What It IsCausesSymptomsWhat To Do

What It Is

Pododermatitis, more commonly referred to as bumblefoot, is usually a bacterial infection of the foot. Image 1: an advanced case of bumblefoot that has progressed to a large bloody wound.


The most common cause is bacteria that has entered the foot through small scrapes or cuts. These can be caused by a variety of things but the list includes:

♥ Uncovered Wire Floors
♥ Excessive Pressure on the Feet
♥ Obesity
♥ Injury
♥ Poor Sanitation
♥ Humid Environment

Image 2 shows a case of bumblefoot, while image 3 is 1 week later with treatment consisting of antibiotics, pain meds and a bootie.


♥ Cracks in the callouses of the feet
♥ Reluctance to move or the inability to walk normally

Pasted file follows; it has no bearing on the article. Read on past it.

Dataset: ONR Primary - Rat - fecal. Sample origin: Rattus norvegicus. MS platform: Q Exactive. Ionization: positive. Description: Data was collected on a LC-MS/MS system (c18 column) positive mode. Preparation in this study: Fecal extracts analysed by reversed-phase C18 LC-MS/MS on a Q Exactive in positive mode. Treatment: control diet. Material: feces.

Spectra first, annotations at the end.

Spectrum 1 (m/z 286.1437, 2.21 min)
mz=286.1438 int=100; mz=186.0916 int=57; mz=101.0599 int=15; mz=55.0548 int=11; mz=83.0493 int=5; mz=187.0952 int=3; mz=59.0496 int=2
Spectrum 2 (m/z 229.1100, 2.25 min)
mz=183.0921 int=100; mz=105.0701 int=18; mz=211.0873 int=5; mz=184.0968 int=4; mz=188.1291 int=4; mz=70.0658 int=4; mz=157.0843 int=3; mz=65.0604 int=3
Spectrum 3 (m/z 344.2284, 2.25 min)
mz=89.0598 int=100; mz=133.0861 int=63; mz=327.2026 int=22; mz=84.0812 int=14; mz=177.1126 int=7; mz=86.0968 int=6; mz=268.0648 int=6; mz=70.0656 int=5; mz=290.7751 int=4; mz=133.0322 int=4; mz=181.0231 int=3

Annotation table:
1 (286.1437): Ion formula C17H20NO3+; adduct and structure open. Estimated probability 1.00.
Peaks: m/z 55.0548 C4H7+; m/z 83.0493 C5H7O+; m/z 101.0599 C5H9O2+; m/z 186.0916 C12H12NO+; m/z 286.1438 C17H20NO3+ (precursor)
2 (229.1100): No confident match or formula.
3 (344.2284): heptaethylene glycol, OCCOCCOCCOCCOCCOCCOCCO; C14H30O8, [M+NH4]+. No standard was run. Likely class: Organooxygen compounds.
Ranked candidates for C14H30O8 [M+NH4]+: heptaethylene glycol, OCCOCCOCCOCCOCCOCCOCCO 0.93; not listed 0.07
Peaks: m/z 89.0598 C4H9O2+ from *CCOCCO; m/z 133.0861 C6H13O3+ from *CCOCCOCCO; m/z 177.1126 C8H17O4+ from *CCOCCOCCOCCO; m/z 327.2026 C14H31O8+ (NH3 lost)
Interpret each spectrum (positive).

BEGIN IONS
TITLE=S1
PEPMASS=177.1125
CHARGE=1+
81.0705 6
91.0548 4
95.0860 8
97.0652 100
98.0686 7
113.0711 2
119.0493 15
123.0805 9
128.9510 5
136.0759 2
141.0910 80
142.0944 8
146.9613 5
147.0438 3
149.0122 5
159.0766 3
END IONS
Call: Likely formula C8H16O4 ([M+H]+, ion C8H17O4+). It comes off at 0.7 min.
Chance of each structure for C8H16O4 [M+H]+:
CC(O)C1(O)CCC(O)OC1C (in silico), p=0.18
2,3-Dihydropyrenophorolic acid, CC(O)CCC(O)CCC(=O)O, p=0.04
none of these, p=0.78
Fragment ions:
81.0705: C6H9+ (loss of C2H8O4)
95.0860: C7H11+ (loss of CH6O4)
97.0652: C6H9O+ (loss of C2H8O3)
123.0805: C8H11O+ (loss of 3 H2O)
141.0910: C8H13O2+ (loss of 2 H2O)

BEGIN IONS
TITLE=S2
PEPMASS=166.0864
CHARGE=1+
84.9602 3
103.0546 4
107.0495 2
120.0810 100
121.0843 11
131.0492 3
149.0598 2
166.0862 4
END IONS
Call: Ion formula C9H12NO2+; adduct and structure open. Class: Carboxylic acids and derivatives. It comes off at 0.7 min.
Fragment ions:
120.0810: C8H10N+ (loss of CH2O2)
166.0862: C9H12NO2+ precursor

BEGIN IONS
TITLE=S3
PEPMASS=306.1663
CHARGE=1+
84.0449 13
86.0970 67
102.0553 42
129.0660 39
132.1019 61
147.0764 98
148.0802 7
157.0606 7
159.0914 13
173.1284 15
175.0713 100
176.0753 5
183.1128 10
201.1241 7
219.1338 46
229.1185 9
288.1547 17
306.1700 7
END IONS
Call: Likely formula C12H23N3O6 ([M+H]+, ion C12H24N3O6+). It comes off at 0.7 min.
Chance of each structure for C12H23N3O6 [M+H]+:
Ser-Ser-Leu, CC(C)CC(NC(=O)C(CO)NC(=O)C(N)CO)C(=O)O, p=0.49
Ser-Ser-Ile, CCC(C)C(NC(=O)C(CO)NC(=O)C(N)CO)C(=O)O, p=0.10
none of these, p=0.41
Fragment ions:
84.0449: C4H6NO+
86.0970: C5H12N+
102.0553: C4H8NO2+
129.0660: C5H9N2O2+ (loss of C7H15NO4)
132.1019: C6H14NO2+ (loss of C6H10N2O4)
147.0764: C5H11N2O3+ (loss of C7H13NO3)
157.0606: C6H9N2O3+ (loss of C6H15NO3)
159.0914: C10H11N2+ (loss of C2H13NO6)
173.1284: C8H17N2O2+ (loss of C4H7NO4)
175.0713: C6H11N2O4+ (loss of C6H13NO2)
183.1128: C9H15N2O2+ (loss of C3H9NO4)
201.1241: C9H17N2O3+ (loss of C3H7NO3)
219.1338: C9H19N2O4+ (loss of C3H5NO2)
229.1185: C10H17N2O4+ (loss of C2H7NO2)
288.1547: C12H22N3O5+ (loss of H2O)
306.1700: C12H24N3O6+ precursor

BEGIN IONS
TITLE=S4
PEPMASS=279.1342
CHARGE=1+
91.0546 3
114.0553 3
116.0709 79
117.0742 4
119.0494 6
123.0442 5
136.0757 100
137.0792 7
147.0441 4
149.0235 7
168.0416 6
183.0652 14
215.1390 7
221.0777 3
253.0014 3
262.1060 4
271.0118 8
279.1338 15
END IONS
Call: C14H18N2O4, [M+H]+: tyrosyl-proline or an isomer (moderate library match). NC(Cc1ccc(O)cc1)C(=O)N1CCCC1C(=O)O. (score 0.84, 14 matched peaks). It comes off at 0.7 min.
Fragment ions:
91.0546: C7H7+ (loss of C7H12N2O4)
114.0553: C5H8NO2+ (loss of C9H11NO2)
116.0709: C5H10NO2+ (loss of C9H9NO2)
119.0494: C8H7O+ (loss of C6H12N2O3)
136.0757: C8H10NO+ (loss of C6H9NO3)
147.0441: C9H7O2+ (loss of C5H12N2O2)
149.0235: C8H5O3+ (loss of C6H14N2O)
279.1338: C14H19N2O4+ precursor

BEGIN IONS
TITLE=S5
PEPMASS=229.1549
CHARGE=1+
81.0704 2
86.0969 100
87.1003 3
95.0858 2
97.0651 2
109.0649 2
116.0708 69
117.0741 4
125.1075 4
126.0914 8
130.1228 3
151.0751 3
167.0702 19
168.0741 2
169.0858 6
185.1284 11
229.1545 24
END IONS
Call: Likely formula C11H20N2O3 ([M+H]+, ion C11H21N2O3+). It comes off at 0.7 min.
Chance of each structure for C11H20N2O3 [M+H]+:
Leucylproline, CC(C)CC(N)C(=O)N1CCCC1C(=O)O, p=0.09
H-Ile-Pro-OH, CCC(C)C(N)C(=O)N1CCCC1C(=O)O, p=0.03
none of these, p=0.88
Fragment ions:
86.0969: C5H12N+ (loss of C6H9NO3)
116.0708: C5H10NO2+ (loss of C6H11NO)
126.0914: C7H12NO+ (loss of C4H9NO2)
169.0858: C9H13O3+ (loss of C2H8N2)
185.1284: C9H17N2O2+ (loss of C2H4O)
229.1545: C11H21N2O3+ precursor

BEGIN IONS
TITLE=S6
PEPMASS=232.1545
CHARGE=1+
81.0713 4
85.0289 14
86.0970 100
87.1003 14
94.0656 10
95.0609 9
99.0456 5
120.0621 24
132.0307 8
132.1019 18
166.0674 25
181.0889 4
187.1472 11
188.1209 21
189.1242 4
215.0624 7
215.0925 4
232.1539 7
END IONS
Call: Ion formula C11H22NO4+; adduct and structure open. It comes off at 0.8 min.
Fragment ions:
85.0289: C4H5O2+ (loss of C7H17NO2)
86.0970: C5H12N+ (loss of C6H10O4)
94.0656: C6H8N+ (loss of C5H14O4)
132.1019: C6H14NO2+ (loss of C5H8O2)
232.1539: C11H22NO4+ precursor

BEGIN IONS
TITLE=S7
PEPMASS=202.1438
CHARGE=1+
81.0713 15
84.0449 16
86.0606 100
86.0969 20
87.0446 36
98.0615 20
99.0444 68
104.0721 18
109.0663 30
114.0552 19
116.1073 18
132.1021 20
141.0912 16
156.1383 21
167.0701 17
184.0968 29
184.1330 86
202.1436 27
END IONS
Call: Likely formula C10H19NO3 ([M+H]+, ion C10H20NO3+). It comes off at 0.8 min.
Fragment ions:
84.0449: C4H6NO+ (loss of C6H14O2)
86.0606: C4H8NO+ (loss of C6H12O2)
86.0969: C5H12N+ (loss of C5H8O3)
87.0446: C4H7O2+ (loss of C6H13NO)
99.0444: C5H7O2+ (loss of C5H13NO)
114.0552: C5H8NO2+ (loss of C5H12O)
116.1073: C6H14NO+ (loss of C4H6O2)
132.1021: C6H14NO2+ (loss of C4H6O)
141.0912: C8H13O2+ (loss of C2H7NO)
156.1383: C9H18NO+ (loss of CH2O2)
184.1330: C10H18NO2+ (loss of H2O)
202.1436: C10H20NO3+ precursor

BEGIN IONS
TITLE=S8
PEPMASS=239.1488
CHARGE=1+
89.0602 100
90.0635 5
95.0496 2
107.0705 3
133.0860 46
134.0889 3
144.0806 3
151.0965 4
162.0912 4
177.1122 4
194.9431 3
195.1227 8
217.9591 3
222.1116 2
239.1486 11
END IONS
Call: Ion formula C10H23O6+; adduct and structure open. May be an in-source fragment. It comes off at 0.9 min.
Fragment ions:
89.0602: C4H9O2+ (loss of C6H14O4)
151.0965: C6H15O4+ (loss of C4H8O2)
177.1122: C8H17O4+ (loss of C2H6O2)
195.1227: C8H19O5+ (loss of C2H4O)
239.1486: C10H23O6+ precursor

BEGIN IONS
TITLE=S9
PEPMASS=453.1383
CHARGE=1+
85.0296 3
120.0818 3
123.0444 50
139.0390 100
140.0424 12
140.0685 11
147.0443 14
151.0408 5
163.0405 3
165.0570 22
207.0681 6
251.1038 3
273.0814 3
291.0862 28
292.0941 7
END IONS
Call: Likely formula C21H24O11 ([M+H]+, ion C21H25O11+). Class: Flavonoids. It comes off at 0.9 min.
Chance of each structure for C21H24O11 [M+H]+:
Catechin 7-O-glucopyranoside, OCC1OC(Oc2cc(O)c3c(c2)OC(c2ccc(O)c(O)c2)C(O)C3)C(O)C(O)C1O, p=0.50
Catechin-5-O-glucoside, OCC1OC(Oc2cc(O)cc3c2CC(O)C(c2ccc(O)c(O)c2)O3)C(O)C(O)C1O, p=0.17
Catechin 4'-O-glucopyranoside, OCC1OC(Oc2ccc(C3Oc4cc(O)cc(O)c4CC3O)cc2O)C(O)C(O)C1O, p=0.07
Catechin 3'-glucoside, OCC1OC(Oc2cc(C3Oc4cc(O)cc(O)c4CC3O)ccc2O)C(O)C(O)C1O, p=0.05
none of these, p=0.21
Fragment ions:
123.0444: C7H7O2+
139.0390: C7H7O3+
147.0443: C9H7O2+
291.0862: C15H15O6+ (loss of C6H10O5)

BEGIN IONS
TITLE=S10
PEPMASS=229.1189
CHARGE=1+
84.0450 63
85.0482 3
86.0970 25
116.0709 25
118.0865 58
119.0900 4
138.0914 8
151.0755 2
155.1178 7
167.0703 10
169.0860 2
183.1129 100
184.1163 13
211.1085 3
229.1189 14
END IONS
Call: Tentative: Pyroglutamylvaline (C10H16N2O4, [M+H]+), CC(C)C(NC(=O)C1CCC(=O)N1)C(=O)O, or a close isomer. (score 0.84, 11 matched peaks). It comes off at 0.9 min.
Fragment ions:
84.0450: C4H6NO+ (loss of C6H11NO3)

♥ Loss of appetite due to pain
Image 4 show a mild case of bumblefoot. See What To Do for how to make changes to prevent your chinchillas feet from getting worse.

What To Do

If the skin has broken open and is actively bleeding, you will need to see a vet in order to get on the right treatment which may include antibiotics, pain medications and other supporting medications; topical antibiotic and/or dressing of the feet. If, on the other hand, you catch it early, proactive changes can help tremendously - covering any wire flooring, improving sanitation, improving diet, using a moisturizing cream such as Bag Balm to prevent breaks in the skin. Please note: It is normal for a chinchilla's feet to be calloused, but it should be a healthy colored callous without breaks. What you need to watch for is callouses becoming red and irritated or breaks in the skin that would let bacteria in.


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